United States District Court, N.D. Alabama, Middle Division
LOVELACE BLACKBURN UNITED STATES DISTRICT JUDGE
case is currently pending before the court on petitioner
Quintin Ricardo Jenkins's Motion to Vacate. (Doc. 1,
crim. doc. 37.) The Government has filed a Response and
Motion to Dismiss. (Doc. 6.) Jenkins did not file a reply to
the Government's Response and Motion to Dismiss. For the
reasons set forth below, the court finds that the
Government's Motion to Dismiss is due to be granted and
Jenkins's Motion to Vacate will be dismissed as untimely
filed. In the alternative the court finds that Jenkins's
Motion to Vacate is due to be denied on its merits and his
petition is due to be dismissed.
following facts are set forth in Jenkins's Plea Agreement
- On June 15, 2009, at approximately 9:05 am, Quintin Ricardo
Jenkins entered the Colonial Bank located at 401 Broad Street
in Gadsden, Etowah County, Alabama wearing blue jeans, a polo
shirt, and glasses. Jenkins approached a bank teller and
handed her a note that read, “This is a bomb. Give me
all your money. I have the remote in my hand.” After
viewing a black object resembling a remote in Jenkins['s]
hand, the teller adhered to his request and placed all the
money from her teller drawer along with bait money and a dye
pack in a bag before handing the bag to Jenkins. After taking
approximately $6, 412.00 in United States Currency from the
teller, Jenkins walked out the front door of the bank and
drove away in a maroon van.
Agent Garnett of the Federal Bureau of Investigation reviewed
the surveillance photographs from the bank robbery and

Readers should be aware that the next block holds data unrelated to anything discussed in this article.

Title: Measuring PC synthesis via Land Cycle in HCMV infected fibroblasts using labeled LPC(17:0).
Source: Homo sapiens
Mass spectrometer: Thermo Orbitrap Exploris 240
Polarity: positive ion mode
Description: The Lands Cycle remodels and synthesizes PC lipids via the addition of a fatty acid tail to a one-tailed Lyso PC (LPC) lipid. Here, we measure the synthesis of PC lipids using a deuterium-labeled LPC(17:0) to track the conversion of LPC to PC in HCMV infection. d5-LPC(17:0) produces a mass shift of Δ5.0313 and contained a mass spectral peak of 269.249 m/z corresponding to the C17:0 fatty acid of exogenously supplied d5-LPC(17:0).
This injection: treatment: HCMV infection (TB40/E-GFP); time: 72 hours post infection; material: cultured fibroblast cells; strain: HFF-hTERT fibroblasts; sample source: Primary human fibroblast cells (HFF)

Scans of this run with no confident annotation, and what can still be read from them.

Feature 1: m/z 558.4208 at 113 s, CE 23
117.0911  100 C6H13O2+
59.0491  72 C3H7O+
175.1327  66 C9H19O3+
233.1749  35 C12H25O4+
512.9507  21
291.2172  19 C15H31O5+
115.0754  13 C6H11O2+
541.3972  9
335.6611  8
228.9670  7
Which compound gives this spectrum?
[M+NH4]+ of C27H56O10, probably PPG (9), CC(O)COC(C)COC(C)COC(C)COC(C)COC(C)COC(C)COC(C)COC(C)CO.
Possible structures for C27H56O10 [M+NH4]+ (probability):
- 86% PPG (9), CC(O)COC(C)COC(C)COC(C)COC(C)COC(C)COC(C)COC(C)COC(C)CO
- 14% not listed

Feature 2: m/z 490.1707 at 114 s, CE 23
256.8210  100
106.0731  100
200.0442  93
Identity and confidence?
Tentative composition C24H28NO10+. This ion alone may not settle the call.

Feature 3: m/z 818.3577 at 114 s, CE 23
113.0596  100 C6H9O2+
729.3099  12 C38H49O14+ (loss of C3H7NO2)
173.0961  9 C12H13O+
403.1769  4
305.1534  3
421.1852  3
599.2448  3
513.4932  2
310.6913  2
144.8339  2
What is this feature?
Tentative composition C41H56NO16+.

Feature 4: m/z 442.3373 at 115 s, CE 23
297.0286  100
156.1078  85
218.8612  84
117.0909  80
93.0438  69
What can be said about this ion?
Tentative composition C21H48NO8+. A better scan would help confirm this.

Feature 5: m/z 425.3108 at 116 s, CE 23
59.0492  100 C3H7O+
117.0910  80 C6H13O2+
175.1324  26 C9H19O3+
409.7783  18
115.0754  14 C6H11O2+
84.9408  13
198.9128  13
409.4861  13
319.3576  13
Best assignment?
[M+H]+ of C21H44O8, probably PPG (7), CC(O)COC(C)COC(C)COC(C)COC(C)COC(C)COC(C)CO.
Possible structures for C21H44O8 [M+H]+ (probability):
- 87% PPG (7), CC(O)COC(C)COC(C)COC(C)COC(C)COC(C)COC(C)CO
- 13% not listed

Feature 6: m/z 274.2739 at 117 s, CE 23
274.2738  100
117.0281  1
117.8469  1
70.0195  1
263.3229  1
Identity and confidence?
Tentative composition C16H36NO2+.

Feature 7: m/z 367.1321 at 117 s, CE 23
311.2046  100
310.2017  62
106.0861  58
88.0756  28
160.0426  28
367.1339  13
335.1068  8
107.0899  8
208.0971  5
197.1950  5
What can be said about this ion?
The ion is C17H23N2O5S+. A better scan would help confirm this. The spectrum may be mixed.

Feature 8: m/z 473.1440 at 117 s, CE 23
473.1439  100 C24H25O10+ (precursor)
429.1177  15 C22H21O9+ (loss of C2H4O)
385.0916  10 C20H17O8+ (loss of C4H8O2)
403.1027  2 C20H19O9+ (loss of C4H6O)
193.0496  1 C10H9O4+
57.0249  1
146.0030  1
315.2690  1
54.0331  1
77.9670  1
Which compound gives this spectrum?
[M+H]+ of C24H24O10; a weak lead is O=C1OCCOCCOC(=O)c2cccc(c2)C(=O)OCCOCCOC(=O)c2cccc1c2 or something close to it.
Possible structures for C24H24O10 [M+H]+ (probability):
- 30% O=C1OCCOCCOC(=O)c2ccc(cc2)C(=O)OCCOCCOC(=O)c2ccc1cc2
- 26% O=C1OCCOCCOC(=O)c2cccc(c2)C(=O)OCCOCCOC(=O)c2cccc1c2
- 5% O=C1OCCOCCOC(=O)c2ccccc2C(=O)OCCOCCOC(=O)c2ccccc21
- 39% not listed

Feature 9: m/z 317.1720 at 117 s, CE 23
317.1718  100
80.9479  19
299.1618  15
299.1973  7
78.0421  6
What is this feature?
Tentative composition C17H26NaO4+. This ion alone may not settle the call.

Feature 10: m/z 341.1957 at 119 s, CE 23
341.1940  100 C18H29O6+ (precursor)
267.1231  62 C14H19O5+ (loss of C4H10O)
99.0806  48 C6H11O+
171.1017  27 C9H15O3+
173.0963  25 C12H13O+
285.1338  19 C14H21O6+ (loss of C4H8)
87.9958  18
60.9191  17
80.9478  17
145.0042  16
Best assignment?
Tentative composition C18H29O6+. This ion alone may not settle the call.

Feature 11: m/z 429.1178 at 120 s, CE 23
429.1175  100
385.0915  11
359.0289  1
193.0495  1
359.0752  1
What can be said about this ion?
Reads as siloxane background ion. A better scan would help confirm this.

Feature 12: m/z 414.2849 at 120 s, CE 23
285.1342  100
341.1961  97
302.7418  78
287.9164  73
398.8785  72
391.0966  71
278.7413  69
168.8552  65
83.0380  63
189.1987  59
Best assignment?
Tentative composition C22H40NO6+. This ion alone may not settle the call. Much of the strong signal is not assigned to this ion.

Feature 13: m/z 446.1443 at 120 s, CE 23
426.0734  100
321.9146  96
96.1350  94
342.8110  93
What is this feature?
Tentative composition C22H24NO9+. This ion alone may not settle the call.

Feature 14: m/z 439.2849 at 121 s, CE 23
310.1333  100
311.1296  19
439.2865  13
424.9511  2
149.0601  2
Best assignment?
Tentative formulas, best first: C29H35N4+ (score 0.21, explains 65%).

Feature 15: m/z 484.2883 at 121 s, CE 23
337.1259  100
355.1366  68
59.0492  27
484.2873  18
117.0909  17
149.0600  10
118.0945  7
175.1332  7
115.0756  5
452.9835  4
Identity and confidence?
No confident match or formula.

subsequently released these images of the suspect and a
description of the maroon van used in the bank robbery to the
local Gadsden, Alabama media. After the surveillance
photographs from the bank were published, multiple people,
including Jenkins'[s] wife, mother and uncle, called and
notified law enforcement that Jenkins was the suspect
depicted in the photograph. Jenkins'[s] wife also
confirmed that Jenkins drove a maroon van identical to the
getaway vehicle seen driven by the Colonial Bank robber.
Agent Garnett reviewed Jenkins photograph in a law
enforcement database and positively identified him as the
same individual in the bank surveillance photographs.
Law enforcement received information that Jenkins was staying
at a location in Huntsville, Alabama with a female friend.
Agents with the Federal Bureau of Investigation went to the
location and were met by Jenkins. When approached by the
agents, Jenkins stated that he knew agents were there because
he had robbed the bank. During the search incident to arrest,
law enforcement found a bag and a wallet in Jenkins['s]
possession containing dye stained money from the bank
robbery. Jenkins was taken into custody and transported to
the local jail.
(Crim. doc. 27 at 2-3.) At the plea colloquy, Jenkins
testified that these facts were “substantially
correct.” (Crim. doc. 38 at 16-18.)
1, 2010, the United States filed a single-court Indictment
against Jenkins, which charged him as follows:
That on or about the 15th day of June, 2009, in Etowah
County, within the Northern District of Alabama, the
QUINTIN RICARDO JENKINS,
did knowingly, intentionally, and unlawfully, by force,
violence and intimidation take from the person and presence
of another, money, that is United States currency, belonging
to and in the care, custody, control, management and
possession of Colonial Bank, the deposits of which were then
insured by the Federal Deposit Insurance Corporation, and in
committing said offense, did assault or put in jeopardy the
life of another person by the use of a dangerous weapon, in
violation of Title 18, United States Code, Sections 2113(a)
(Crim. doc. 8 [footnote added].)
the Indictment, Jenkins's counsel requested, and was